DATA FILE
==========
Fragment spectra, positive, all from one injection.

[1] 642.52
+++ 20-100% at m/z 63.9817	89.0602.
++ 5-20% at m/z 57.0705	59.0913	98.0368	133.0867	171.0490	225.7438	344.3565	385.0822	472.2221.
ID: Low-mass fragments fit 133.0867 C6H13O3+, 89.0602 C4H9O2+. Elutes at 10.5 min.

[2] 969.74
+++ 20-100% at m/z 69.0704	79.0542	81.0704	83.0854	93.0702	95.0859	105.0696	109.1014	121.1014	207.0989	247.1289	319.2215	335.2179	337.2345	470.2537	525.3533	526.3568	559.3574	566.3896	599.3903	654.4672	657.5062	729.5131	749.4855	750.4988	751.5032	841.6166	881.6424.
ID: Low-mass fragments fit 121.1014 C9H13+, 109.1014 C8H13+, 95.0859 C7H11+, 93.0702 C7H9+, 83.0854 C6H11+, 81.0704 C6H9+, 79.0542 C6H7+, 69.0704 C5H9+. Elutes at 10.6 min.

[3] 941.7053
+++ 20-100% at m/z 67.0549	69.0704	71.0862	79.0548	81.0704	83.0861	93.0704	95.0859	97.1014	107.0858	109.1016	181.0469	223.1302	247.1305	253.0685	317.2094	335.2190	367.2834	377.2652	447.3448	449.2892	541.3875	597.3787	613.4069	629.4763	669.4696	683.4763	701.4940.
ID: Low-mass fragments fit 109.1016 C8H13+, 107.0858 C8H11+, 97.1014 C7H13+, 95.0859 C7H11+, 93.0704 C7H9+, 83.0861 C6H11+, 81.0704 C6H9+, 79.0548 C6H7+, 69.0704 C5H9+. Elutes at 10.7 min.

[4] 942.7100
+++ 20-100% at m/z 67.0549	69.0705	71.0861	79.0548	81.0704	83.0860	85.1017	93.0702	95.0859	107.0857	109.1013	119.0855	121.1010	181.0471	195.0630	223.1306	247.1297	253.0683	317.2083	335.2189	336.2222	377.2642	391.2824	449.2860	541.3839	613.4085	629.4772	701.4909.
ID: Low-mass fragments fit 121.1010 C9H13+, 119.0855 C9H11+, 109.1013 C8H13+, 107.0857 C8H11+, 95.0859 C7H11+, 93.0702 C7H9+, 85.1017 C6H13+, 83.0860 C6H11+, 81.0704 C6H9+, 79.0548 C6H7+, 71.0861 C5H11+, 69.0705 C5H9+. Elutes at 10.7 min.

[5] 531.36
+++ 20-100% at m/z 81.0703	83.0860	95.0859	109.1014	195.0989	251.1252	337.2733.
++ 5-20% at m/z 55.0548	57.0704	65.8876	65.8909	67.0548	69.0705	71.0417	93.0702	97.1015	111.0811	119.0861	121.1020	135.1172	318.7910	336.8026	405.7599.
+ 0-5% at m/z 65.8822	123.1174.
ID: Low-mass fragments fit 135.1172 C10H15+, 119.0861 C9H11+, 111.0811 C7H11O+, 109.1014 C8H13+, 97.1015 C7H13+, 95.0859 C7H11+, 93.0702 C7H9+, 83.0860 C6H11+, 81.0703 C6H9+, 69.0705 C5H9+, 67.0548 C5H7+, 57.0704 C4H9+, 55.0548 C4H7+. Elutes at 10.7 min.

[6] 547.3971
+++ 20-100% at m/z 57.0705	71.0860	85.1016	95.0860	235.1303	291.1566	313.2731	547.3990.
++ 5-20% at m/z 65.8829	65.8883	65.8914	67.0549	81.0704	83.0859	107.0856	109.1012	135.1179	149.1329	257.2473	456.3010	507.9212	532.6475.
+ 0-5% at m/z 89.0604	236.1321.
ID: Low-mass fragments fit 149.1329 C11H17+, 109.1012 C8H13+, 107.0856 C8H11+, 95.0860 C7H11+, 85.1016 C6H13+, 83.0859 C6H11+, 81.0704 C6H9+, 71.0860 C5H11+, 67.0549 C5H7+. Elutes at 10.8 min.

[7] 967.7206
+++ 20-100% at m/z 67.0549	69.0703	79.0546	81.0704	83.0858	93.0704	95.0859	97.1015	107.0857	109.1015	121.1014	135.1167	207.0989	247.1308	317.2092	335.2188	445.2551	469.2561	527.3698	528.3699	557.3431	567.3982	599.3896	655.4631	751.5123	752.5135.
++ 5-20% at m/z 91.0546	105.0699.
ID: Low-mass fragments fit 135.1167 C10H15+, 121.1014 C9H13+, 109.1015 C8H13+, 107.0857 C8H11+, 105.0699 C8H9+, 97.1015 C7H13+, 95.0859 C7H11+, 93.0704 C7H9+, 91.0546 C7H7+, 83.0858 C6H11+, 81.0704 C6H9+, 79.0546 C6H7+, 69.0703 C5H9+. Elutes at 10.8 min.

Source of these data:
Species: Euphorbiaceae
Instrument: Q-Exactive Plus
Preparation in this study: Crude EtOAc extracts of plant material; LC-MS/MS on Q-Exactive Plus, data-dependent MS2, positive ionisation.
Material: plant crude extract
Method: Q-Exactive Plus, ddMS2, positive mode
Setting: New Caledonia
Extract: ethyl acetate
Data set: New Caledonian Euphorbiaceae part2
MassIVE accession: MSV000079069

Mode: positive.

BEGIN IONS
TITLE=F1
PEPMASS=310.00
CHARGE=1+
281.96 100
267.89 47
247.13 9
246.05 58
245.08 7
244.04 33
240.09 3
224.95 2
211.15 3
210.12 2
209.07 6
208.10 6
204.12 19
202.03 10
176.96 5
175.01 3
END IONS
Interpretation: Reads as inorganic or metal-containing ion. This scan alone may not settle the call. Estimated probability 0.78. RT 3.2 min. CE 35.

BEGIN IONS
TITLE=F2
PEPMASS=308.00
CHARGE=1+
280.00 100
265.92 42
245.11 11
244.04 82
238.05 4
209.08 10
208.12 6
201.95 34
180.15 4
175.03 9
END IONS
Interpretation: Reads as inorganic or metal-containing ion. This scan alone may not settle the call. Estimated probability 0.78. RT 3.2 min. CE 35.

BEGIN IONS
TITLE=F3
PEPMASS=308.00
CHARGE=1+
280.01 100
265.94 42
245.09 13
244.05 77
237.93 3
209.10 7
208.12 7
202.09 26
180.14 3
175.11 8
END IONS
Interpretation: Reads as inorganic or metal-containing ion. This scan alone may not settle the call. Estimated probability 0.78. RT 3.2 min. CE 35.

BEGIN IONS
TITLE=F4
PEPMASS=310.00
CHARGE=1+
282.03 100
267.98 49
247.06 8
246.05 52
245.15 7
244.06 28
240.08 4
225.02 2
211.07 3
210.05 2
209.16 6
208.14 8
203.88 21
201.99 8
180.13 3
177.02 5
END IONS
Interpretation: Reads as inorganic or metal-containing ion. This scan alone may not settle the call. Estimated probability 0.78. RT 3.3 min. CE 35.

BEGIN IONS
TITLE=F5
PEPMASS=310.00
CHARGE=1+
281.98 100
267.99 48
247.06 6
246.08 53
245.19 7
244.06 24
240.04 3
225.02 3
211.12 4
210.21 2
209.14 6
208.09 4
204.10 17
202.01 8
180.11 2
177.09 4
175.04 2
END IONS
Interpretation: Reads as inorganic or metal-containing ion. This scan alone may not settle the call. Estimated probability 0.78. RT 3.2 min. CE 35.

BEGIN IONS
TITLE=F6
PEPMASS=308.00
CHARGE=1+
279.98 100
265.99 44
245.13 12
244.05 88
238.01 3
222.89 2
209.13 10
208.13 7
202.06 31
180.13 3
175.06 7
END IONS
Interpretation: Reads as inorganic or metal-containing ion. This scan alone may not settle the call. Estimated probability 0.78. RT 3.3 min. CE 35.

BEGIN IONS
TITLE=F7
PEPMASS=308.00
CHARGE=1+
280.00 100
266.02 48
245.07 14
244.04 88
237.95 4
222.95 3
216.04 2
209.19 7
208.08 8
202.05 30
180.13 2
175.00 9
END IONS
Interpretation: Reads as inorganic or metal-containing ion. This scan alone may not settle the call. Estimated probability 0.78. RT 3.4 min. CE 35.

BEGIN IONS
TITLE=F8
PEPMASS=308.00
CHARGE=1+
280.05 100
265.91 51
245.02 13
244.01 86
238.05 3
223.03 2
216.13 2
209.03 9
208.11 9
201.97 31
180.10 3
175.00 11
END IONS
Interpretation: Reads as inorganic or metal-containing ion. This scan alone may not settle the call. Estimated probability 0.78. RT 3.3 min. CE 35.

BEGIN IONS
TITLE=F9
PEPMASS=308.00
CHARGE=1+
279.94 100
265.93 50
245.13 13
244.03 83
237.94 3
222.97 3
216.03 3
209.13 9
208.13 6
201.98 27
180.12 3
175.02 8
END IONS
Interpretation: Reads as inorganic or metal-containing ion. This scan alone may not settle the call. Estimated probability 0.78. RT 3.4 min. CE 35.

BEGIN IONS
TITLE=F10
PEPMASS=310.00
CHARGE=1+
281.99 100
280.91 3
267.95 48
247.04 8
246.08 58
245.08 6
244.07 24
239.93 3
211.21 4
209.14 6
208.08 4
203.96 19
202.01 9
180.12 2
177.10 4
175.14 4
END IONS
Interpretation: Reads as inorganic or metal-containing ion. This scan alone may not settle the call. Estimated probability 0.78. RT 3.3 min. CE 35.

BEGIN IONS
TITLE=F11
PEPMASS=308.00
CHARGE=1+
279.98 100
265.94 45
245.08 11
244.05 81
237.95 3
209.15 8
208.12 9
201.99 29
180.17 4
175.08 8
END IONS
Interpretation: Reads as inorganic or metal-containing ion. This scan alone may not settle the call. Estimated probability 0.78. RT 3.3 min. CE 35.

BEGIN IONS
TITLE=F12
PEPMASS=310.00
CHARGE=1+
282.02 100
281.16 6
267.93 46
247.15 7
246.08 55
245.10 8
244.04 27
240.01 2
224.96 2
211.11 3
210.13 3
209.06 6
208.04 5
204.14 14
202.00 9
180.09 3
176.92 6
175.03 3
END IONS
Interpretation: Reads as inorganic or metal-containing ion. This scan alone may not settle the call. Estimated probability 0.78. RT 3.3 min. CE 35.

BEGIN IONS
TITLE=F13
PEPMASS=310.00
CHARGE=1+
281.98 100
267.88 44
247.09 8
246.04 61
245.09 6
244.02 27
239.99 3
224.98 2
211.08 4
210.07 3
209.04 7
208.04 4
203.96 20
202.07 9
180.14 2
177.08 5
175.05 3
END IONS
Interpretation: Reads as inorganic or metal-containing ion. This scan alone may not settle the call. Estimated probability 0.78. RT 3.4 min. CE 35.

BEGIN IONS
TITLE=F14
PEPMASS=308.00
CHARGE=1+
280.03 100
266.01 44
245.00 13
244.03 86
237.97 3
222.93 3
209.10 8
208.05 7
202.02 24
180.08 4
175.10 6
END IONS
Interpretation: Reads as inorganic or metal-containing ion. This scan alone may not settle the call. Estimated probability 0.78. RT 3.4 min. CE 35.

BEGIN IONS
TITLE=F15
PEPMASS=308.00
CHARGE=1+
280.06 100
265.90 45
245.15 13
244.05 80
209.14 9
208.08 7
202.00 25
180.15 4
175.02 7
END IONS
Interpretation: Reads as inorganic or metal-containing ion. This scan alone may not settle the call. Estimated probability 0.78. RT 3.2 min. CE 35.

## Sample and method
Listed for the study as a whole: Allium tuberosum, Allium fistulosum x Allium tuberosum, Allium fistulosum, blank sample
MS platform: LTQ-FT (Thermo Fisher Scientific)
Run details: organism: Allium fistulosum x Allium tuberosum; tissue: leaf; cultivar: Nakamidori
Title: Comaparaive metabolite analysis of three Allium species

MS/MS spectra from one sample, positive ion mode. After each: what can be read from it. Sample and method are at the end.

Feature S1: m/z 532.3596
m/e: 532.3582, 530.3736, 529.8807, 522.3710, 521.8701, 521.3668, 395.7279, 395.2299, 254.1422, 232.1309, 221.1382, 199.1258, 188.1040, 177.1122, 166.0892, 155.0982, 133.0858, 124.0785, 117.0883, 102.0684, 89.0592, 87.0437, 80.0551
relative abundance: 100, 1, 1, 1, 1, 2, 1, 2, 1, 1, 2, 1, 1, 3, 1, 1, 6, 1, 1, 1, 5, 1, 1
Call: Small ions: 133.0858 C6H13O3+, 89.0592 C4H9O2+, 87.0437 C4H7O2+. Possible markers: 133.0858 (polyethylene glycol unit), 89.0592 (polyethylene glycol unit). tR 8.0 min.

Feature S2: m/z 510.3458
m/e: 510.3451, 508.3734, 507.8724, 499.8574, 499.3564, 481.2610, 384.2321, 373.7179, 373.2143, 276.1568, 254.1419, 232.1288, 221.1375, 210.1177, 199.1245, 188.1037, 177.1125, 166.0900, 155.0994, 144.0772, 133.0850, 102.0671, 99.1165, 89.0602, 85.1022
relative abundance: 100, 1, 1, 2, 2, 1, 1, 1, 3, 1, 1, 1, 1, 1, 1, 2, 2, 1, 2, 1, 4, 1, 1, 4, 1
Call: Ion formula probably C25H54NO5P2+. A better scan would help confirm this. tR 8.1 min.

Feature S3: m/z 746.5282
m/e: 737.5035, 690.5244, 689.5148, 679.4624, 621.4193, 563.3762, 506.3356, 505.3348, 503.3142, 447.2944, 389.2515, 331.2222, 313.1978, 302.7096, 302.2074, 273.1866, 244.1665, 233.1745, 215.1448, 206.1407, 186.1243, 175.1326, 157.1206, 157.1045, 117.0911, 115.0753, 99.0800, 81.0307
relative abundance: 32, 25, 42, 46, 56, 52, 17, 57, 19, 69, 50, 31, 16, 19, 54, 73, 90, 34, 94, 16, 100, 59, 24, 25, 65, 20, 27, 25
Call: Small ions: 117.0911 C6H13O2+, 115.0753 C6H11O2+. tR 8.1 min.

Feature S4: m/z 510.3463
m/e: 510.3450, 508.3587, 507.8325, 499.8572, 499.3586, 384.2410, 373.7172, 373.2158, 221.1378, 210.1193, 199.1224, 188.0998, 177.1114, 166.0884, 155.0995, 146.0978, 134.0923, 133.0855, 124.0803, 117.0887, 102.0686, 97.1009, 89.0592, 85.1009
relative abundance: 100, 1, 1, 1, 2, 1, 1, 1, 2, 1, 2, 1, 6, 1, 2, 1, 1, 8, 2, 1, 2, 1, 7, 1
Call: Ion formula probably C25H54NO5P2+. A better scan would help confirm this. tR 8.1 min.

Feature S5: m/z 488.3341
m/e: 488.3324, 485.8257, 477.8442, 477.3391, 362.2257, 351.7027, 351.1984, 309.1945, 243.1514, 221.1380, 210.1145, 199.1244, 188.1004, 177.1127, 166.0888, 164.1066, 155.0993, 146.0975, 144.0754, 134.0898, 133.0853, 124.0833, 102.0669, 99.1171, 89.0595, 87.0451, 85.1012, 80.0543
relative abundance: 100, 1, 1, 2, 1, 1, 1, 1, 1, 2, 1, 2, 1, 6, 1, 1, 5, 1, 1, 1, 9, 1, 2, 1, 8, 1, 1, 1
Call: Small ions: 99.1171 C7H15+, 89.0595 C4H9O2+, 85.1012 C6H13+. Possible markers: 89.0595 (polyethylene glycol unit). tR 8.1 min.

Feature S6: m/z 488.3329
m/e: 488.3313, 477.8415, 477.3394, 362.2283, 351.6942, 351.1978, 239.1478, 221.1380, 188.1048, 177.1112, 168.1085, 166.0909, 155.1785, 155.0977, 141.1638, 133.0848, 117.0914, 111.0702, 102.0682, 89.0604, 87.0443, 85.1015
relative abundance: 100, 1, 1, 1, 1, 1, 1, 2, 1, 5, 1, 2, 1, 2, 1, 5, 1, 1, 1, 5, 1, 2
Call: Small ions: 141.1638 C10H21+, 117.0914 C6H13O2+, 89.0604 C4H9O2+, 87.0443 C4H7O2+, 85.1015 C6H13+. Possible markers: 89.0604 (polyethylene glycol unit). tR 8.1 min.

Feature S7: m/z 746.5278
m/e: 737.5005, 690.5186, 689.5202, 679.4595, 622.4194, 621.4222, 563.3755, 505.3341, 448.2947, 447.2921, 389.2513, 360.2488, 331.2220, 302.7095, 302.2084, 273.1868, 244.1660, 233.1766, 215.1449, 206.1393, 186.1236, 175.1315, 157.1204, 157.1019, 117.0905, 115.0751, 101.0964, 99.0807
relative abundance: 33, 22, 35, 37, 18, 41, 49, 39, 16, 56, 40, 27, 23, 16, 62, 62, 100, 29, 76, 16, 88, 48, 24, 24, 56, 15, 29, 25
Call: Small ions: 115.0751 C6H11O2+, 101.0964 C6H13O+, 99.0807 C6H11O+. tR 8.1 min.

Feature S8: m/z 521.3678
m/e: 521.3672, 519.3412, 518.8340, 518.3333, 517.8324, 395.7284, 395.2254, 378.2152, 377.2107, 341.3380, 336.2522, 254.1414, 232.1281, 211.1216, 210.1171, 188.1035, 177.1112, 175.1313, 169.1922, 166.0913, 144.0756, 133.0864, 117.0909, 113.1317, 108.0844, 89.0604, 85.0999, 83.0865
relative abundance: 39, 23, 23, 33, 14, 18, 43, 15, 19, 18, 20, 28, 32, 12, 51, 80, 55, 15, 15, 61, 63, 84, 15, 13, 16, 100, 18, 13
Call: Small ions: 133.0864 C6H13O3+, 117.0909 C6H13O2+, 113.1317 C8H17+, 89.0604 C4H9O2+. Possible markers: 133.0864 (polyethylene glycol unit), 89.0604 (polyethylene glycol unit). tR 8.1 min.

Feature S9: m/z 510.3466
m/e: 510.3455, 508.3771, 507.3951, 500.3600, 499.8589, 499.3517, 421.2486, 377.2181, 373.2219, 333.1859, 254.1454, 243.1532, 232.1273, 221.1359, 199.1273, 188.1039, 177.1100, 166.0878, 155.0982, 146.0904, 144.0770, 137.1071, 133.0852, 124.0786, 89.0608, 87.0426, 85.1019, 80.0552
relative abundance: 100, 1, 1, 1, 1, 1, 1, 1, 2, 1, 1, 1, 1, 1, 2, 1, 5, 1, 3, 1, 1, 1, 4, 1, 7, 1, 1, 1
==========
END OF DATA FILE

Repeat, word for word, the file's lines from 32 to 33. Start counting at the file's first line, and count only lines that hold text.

Preparation in this study: Crude EtOAc extracts of plant material; LC-MS/MS on Q-Exactive Plus, data-dependent MS2, positive ionisation.
Material: plant crude extract